The University Teachers Association declined the invitation extended to it by the National Labour Commission in a bid to address the former’s ongoing standoff with the government which is threatening the academic calendar of public universities.
According to the UTAG lawyers, “We honestly believe the more acceptable approach in the present circumstances is for our client to meet with the government side of the impasse to try and iron out their remaining differences.”
The NLC had extended an invitation to the government and UTAG on 7th February
This was after a court had told the NLC and UTAG to settle the labour issues out of court, following an unsuccessful suit by the commission.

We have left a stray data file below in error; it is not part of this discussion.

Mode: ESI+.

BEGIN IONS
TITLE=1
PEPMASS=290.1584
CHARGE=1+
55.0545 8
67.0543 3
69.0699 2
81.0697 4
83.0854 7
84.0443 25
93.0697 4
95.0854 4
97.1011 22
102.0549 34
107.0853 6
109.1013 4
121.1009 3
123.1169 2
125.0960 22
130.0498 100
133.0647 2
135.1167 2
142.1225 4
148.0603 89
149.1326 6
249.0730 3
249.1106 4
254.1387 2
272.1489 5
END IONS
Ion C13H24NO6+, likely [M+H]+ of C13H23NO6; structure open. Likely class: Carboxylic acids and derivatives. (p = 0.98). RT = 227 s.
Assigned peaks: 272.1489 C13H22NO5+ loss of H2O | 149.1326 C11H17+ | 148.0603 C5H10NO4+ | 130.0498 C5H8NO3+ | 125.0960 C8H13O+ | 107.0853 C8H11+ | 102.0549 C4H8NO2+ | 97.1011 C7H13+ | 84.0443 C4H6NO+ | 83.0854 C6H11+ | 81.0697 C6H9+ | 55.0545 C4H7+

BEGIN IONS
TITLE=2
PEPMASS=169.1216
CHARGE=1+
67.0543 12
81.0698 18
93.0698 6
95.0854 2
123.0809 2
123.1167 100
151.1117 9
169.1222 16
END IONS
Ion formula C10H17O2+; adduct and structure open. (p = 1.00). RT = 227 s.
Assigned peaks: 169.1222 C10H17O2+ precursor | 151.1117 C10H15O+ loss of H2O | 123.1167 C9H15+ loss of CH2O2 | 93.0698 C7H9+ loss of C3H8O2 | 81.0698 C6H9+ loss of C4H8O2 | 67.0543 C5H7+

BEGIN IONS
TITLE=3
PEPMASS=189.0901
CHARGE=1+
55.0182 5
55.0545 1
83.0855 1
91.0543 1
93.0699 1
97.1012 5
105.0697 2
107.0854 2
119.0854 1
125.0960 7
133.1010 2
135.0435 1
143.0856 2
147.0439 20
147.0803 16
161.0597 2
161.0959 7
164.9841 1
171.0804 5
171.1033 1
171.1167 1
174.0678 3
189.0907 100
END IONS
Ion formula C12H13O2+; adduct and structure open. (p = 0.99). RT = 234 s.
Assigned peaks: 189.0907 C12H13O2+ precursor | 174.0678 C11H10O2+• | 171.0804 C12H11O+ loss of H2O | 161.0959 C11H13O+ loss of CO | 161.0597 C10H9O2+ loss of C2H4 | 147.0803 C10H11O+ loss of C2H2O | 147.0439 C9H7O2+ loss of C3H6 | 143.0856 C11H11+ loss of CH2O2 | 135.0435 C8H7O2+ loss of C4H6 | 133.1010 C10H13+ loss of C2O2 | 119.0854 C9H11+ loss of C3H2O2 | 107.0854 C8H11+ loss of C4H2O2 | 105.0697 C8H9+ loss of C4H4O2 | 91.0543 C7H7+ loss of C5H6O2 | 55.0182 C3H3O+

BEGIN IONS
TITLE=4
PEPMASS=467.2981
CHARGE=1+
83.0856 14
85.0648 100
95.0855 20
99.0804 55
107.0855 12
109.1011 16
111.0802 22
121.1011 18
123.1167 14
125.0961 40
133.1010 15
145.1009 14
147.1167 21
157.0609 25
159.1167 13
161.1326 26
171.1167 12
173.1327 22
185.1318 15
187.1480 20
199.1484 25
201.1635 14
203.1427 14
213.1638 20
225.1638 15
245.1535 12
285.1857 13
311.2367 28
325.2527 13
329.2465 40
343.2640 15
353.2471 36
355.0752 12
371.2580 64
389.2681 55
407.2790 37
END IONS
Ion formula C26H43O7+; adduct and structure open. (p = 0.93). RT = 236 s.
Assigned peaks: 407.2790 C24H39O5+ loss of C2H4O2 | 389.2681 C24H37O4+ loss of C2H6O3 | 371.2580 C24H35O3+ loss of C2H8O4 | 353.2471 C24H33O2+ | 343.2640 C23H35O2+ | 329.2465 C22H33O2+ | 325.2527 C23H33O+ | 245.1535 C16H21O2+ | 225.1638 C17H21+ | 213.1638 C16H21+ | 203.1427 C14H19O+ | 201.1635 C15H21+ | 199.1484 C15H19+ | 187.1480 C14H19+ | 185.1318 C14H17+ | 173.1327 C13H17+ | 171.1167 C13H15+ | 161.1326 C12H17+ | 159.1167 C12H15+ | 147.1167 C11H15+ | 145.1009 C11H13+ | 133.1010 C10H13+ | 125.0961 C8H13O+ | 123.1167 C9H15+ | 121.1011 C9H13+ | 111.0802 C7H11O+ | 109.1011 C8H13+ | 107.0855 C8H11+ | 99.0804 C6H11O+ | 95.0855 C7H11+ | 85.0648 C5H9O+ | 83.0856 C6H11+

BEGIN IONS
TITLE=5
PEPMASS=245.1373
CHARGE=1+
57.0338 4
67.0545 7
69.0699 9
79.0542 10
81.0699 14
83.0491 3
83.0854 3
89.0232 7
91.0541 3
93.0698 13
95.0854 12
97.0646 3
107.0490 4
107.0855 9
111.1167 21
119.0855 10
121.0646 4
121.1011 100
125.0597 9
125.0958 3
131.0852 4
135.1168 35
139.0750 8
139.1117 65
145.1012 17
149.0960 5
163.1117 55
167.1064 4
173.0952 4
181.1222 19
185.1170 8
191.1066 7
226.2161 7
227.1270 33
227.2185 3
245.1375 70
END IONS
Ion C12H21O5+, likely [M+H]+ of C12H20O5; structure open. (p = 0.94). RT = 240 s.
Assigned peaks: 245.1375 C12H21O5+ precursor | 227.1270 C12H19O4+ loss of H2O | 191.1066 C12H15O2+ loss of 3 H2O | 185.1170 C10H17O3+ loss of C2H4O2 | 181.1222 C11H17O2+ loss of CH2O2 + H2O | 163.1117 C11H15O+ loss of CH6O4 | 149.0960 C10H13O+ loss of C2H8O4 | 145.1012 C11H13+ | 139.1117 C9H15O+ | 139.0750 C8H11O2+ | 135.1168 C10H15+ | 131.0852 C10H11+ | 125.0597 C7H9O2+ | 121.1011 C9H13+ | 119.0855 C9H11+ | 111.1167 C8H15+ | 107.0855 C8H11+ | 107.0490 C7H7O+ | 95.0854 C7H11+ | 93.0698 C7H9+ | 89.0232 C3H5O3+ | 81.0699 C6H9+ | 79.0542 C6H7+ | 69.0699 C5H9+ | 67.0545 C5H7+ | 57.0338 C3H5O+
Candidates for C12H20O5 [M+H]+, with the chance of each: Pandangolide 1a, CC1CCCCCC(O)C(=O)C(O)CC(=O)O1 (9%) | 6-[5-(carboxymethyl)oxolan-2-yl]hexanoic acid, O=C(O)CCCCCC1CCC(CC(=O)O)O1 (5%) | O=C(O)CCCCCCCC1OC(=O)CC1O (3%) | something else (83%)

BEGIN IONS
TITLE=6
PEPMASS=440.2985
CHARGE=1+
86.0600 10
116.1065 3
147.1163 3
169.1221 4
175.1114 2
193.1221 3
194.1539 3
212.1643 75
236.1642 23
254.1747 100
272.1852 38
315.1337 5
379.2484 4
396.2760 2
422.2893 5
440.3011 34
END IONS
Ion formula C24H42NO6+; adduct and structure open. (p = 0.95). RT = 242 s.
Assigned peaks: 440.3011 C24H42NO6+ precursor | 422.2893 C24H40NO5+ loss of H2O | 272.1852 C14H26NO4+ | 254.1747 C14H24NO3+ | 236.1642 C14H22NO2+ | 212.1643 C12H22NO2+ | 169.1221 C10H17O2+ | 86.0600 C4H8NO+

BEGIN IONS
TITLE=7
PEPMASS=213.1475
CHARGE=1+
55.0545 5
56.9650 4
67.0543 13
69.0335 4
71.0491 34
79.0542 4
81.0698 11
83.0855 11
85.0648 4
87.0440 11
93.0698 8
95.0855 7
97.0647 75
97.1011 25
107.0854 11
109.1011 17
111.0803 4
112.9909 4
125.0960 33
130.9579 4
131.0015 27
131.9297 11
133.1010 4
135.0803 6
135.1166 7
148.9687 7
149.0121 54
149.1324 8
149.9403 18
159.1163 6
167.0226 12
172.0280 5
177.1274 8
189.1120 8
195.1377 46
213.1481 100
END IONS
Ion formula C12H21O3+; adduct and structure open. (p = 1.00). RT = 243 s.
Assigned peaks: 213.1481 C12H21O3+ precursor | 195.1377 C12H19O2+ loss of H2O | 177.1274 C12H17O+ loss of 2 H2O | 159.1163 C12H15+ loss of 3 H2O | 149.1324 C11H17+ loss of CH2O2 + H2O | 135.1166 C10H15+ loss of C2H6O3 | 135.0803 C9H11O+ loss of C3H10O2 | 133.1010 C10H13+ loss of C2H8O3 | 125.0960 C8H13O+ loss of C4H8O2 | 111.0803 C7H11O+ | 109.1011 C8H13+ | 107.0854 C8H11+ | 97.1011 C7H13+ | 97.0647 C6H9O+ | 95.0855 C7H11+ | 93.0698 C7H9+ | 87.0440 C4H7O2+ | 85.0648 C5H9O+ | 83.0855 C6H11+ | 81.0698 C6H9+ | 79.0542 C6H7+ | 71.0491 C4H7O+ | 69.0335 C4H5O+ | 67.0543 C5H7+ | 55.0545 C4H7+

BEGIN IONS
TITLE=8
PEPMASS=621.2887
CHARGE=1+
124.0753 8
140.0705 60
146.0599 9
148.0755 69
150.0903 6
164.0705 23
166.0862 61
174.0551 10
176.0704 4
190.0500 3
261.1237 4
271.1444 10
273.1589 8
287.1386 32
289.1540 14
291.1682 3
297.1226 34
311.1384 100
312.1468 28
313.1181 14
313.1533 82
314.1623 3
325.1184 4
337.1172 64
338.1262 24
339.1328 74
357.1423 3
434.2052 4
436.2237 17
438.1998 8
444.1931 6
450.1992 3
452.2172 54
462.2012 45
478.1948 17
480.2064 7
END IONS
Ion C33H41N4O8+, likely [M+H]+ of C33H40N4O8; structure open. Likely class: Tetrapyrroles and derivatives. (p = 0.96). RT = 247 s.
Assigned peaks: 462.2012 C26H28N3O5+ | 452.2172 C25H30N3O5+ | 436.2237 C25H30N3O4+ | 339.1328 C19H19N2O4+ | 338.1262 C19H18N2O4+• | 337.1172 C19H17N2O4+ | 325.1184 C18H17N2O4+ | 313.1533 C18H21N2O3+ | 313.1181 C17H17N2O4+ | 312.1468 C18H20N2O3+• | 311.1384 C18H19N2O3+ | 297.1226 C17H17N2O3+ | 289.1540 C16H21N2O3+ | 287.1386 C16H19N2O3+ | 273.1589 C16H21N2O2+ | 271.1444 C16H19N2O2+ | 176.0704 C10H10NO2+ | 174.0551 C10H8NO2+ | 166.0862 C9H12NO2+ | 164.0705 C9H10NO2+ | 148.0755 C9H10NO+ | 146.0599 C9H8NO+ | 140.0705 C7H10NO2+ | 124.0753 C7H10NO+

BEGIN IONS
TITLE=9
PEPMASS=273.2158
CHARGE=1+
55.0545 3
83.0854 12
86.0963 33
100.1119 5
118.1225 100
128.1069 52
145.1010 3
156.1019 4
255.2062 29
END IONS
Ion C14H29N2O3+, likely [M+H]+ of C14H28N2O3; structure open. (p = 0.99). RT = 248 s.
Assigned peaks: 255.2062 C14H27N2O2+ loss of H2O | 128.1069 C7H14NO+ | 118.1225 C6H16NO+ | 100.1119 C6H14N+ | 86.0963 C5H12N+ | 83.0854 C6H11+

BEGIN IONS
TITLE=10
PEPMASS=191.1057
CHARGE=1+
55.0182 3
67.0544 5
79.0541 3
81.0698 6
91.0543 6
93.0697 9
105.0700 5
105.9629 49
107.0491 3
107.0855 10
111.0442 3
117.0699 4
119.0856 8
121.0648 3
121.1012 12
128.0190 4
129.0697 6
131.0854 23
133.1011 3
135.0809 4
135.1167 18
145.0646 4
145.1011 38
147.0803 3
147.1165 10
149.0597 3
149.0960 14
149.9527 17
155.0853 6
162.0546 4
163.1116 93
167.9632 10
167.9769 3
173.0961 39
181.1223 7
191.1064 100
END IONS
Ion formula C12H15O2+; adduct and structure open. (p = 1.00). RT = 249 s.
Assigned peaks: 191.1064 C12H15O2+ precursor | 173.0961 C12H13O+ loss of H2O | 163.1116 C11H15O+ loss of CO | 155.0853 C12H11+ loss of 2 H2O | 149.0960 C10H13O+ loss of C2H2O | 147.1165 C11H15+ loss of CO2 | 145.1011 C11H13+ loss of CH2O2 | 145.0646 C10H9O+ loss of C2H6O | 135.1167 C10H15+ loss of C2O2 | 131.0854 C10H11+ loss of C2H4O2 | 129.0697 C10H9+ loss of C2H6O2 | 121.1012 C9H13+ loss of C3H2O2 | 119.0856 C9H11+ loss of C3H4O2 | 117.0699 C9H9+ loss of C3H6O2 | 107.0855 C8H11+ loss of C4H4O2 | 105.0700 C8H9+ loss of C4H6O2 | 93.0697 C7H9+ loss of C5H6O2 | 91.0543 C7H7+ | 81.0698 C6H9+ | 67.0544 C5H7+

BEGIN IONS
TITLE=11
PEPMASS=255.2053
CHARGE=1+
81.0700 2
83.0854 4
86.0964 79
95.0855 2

UTAG has always raised concerns about the government’s commitment to meeting its needs.
“The lawyer made it clear that we signed a couple of MOAs [in the past], but the employer has not shown any good faith anytime the MOAs were signed,” the National Secretary of UTAG, Dr. Asare Asante-Annor, said.
UTAG has been on strike since January 10 to force the government to restore the conditions of service agreed upon in 2012.
The 2012 conditions of service pegged the Basic plus Market Premium of a lecturer at $2,084.42.
UTAG has lamented that the current arrangement has reduced its members’ basic premiums to $997.84.